Banjos in Bricktown: A Visit to the American Banjo Museum


Dear Henry,

Have I ever mentioned that I've always wanted to learn to play the banjo? Unfortunately, I seem to struggle a bit with the hand-eye coordination required to play the instrument. Still, I love the sound and  "all things banjo" and so, during my recent trip to Oklahoma City, when I discovered the American Banjo Museum, I just had to go inside.

The history of the banjo is an interesting one.  The instrument was created around the late 1600s or  early 1700s by enslaved African people in the Southern United States, and was likely based upon a West African instrument called the Kora. Americans of European descent learned to play the instrument from their enslaved people (it sounds like it was an easy way to entertain "The Master's" children), and, Robert McAlpin Williamson is credited as the being the first Euro American to play the banjo.

It was Joel Walker Sweeney, however, who was the first Euro American to play on stage. Sweeney played the banjo in the traveling black-faced Mistrals of the pre-Civil War era and would popularize the instrument among Euro Americans (and the Irish, after a stop in Liverpool) and bring the instrument to the foreground of popular music.

After the Civil War, the banjo became even more popular, popular enough to support regular music publications and, in 1868,  the first monthly magazine "Buckley's Monthly Banjoist". The instrument was used heavily in Ragtime and in pre-WWII Jazz scores. Until the Great Depression, the banjo was widely played, and by all social classes.  It was truly an "All-American" instrument.

Of course, the Great Depression ruined everyone's party, and the banjo, like everything else fun, took a backseat until after WWII.

When the sounds of the banjo remerged after WWII, it way through the Bluegrass and Folk genres and it is through those types of music that most people seem to associate the banjo.  The banjo is also a well-known sound in Celtic music. 

I still wish I knew how to play.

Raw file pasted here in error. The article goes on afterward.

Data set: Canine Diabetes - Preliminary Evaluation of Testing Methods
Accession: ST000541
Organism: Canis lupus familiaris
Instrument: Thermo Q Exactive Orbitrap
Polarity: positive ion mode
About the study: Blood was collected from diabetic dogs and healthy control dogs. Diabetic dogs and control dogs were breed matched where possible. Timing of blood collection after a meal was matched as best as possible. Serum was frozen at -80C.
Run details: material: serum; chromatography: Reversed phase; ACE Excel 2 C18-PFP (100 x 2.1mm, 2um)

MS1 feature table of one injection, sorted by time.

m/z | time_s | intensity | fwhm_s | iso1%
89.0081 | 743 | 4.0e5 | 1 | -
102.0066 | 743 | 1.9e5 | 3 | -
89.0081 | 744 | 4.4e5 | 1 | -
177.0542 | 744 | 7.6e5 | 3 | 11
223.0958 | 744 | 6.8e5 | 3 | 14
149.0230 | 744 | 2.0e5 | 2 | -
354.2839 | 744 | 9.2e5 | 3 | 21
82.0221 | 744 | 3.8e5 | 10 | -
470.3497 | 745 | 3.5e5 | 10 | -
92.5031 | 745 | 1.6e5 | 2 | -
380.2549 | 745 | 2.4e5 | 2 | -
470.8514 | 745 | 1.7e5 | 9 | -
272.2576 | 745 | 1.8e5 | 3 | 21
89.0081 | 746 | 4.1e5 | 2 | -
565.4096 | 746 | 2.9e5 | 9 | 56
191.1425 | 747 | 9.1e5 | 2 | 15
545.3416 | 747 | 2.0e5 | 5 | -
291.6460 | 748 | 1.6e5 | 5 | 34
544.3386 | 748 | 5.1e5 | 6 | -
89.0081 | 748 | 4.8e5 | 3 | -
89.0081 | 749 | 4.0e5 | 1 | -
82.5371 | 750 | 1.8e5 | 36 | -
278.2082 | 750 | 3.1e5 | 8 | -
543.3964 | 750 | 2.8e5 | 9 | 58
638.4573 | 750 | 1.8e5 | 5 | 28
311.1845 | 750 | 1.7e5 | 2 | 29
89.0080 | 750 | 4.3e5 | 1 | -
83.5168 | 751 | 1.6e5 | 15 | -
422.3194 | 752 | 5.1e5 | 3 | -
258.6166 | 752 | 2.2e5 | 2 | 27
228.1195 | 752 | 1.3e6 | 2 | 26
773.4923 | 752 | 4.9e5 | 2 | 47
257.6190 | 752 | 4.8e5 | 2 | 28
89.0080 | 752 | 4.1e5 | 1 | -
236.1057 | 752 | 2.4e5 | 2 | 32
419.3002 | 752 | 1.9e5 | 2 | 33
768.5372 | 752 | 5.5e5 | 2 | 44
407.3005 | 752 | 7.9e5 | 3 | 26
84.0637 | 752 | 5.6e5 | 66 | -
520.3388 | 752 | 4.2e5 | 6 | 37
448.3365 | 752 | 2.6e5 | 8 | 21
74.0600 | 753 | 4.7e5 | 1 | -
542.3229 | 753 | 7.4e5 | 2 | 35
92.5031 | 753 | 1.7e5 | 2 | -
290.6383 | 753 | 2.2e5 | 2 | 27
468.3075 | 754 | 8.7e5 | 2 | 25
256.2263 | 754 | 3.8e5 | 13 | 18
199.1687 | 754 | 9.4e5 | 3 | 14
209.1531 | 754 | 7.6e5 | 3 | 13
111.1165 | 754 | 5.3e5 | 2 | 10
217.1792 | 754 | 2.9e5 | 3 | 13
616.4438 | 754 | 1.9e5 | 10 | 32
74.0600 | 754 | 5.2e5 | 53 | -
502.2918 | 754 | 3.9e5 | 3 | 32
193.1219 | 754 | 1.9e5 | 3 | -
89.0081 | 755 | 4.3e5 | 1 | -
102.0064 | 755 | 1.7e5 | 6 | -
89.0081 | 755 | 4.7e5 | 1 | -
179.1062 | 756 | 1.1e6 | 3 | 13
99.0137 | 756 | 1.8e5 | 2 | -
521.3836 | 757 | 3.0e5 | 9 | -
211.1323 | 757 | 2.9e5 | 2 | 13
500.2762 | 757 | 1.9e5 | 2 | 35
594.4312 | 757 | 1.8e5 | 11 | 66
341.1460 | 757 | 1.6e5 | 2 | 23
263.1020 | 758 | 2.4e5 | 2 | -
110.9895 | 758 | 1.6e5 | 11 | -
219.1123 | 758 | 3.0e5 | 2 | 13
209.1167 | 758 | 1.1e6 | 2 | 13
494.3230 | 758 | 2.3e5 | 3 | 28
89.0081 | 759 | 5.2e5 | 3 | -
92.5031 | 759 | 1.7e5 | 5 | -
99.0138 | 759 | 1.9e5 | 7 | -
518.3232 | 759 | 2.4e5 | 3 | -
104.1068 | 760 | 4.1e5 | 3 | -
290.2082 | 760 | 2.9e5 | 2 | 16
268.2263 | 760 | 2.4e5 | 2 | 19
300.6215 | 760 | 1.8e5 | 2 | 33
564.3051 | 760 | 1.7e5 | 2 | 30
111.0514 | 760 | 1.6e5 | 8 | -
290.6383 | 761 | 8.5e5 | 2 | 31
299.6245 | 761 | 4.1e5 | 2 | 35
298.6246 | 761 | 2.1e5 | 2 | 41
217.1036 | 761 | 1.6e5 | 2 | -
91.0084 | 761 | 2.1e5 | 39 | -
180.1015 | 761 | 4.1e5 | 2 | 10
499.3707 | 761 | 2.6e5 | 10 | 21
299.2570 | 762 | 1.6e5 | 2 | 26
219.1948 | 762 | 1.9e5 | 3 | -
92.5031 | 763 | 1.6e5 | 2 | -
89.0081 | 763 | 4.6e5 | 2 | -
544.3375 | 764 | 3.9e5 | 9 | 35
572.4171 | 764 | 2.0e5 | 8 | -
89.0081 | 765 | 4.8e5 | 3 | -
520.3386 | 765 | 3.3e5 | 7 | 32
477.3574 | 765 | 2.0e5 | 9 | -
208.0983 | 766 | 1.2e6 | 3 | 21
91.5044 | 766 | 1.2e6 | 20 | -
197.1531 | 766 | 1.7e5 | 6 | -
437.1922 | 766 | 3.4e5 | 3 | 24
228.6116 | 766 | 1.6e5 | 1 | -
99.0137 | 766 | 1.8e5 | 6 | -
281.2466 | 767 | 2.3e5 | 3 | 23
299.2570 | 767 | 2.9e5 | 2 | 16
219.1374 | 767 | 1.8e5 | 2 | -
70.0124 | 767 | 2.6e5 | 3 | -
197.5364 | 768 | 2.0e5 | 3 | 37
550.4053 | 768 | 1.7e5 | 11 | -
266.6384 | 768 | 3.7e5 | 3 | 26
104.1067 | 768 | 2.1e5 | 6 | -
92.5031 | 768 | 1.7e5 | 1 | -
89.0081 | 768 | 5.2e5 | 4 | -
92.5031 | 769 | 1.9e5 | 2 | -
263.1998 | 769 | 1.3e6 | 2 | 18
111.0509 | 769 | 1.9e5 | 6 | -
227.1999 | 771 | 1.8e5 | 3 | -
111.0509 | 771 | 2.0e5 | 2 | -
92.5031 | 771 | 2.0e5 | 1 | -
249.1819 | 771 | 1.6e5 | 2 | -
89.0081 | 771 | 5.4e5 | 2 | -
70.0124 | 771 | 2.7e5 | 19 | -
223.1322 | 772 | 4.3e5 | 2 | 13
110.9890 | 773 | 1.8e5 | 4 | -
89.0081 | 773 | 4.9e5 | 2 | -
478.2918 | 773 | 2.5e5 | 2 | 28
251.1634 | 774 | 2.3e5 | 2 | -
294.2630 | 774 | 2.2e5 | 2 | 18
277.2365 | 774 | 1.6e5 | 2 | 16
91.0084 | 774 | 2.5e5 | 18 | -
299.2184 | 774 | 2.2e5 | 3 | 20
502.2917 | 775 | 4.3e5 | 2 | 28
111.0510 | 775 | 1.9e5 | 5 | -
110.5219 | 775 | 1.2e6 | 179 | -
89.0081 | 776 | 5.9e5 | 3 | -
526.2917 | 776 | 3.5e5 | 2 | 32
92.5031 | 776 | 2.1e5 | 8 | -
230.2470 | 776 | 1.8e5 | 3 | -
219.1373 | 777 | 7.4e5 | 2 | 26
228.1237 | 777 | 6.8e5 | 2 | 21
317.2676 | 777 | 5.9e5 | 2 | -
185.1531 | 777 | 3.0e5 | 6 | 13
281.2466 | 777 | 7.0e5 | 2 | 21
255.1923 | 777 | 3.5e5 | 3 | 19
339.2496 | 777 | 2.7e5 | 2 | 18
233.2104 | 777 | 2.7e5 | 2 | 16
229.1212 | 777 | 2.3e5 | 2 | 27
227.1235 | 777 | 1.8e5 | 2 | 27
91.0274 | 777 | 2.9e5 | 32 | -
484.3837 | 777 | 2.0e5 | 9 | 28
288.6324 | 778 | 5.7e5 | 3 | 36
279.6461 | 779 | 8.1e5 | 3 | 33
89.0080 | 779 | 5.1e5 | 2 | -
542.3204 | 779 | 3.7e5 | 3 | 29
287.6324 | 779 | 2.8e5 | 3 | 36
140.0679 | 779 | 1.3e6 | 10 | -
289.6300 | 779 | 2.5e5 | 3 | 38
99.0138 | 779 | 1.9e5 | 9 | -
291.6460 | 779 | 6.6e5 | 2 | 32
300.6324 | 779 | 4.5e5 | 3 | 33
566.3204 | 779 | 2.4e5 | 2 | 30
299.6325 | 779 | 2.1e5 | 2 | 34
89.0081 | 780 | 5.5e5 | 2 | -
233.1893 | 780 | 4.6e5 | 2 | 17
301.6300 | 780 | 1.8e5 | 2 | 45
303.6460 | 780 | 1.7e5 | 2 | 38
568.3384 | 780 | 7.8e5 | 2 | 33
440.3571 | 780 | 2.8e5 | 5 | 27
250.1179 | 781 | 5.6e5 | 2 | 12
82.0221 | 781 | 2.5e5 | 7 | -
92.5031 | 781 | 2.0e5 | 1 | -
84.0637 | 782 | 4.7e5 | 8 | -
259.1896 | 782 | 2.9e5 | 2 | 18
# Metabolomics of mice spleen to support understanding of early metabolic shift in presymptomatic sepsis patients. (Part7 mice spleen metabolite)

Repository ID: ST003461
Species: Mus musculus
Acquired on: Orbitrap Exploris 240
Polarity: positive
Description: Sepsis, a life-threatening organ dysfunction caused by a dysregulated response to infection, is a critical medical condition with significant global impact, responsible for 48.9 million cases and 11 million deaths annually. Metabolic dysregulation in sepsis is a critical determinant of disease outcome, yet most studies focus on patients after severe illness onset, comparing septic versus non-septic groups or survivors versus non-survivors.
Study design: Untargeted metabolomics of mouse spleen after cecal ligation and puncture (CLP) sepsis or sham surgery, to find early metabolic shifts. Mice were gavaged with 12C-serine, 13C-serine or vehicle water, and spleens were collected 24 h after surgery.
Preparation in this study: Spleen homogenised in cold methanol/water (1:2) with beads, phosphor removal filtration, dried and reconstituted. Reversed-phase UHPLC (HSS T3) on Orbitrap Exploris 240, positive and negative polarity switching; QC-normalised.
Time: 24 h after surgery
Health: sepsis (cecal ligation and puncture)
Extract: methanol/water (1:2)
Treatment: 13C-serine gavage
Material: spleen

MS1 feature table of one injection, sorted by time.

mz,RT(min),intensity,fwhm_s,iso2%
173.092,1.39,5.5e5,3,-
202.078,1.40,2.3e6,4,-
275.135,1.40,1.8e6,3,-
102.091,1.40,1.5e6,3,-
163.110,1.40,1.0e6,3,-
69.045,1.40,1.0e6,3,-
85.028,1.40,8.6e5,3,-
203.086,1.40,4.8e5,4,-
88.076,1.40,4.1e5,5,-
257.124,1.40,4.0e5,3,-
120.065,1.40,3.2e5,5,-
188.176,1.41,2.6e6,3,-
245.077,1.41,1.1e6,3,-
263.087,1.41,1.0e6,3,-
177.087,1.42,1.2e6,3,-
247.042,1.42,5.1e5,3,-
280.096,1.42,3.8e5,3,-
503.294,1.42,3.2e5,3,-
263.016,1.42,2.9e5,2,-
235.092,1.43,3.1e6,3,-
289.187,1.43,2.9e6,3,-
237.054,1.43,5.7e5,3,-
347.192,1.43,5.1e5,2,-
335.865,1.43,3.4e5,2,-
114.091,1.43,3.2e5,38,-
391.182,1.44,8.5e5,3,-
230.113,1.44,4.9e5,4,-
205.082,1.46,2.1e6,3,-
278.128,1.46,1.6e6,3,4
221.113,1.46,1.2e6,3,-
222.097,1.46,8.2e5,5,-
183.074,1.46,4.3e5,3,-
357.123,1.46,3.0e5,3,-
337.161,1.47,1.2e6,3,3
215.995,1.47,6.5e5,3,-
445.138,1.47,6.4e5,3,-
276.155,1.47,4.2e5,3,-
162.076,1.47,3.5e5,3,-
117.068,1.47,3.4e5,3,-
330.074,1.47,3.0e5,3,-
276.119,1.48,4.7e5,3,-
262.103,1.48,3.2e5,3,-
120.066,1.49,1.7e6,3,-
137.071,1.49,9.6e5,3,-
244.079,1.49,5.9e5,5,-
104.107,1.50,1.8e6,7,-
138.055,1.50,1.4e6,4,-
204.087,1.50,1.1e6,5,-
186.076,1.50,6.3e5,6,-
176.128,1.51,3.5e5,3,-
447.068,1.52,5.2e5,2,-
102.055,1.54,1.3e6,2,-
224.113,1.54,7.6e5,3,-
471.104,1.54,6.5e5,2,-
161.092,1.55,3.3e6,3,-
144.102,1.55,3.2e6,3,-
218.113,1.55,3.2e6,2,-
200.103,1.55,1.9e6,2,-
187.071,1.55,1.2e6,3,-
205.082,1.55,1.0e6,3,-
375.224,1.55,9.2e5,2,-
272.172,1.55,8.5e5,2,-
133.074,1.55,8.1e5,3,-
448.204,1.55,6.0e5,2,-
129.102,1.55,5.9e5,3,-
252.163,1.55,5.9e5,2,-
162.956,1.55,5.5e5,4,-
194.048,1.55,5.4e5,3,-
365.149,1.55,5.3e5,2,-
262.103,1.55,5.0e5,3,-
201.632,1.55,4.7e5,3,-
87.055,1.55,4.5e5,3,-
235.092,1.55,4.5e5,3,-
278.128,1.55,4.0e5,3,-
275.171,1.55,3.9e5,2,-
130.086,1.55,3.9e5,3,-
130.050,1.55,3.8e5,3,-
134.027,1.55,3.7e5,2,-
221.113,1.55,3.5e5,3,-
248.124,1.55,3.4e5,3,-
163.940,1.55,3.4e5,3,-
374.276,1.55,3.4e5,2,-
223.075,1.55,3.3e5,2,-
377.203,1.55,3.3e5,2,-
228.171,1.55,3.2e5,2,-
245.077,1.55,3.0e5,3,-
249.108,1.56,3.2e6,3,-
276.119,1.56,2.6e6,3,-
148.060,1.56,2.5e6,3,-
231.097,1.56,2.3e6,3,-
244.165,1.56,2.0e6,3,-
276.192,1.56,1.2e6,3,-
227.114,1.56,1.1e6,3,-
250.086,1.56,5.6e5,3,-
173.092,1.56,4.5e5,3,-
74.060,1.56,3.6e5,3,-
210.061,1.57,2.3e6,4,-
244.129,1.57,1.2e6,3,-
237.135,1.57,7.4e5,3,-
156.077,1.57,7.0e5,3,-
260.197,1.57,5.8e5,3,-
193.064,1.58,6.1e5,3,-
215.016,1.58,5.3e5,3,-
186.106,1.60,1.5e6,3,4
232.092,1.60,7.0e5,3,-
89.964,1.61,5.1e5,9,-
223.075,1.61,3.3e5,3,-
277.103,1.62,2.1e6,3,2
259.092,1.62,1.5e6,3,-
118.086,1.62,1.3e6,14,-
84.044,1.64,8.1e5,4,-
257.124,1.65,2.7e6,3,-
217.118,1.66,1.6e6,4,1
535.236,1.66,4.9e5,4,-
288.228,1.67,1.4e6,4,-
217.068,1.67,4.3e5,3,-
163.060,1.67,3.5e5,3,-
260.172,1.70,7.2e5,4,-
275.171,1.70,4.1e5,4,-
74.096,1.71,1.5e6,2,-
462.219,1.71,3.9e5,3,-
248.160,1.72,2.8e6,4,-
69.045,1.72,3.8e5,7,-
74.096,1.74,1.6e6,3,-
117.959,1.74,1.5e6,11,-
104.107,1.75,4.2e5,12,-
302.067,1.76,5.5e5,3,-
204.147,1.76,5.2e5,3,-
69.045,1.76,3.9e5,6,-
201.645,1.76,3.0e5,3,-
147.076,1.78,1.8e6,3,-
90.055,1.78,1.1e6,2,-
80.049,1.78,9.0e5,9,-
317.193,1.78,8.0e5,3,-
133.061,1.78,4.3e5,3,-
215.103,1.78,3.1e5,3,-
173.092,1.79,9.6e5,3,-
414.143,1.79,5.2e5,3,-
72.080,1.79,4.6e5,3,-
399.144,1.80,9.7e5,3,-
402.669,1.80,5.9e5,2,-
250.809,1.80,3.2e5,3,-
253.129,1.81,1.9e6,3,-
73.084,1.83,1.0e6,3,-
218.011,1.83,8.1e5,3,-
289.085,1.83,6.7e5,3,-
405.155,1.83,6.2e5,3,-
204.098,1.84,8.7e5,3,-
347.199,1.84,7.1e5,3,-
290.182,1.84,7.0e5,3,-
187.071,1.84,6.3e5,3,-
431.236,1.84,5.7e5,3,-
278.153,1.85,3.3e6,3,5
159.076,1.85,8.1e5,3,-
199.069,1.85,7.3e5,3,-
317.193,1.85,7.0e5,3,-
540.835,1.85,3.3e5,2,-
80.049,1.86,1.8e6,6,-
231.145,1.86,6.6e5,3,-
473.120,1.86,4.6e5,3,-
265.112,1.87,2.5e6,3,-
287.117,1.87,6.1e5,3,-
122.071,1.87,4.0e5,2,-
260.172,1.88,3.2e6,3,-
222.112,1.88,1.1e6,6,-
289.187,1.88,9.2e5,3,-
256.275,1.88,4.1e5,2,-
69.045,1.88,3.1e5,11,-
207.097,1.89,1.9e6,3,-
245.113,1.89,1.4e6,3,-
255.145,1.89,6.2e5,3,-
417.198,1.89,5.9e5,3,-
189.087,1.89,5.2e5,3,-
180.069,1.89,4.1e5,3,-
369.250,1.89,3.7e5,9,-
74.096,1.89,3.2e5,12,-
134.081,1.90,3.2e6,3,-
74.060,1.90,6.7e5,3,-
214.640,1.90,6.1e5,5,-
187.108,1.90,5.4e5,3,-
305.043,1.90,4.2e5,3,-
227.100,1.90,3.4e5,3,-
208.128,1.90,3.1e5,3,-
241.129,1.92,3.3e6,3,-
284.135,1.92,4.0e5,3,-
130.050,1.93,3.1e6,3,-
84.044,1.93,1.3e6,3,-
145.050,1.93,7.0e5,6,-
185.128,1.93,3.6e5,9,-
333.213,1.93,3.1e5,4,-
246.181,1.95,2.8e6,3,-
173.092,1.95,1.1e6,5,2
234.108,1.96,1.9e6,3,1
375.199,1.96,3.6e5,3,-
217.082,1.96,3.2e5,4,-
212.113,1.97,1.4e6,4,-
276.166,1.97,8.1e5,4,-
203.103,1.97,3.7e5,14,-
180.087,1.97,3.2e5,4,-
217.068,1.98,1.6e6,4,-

The American Banjo Museum was created in 1988, in Guthrie Oklahoma, by Ragtime and banjo enthusiasts Jack Canine and Brady Hunt. The museum was originally called the National Four-string Banjo Hall of Fame Museum and was moved to its current location in the Bricktown district of Oklahoma City in 2009.

The collection currently has more than 400 instruments, making it one of the largest collections of banjos in the world. The collection contains an instrument from every manufacture (including primitive handcrafted ones) and a type from every musical genre. The banjos in the collection are absolutely beautiful. 

This museum was such a fun thing to find while I was wandering about Bricktown during my latest OKC trip. The visit in front of a 3D recreation of Henry Ossawa Tanner's painting "The Banjo Lesson" and a short film takes you through the history of the instrument, after the film, you weave through cases of elaborately crafted instruments. The Museum has several exhibitions featuring notable players, including one for Kermit the Frog, and has created a great "Women Players" feature.

This museum was, probably, the funnest stop I made in OKC and I've been recommending it to everyone. If you're in Downtown Oklahoma City, it's definitely worth the eight dollars. You can find it at 9 East Sheridan and the hours are Tue-Sat 11-6, Sun12-5 

xoxo a.d. elliott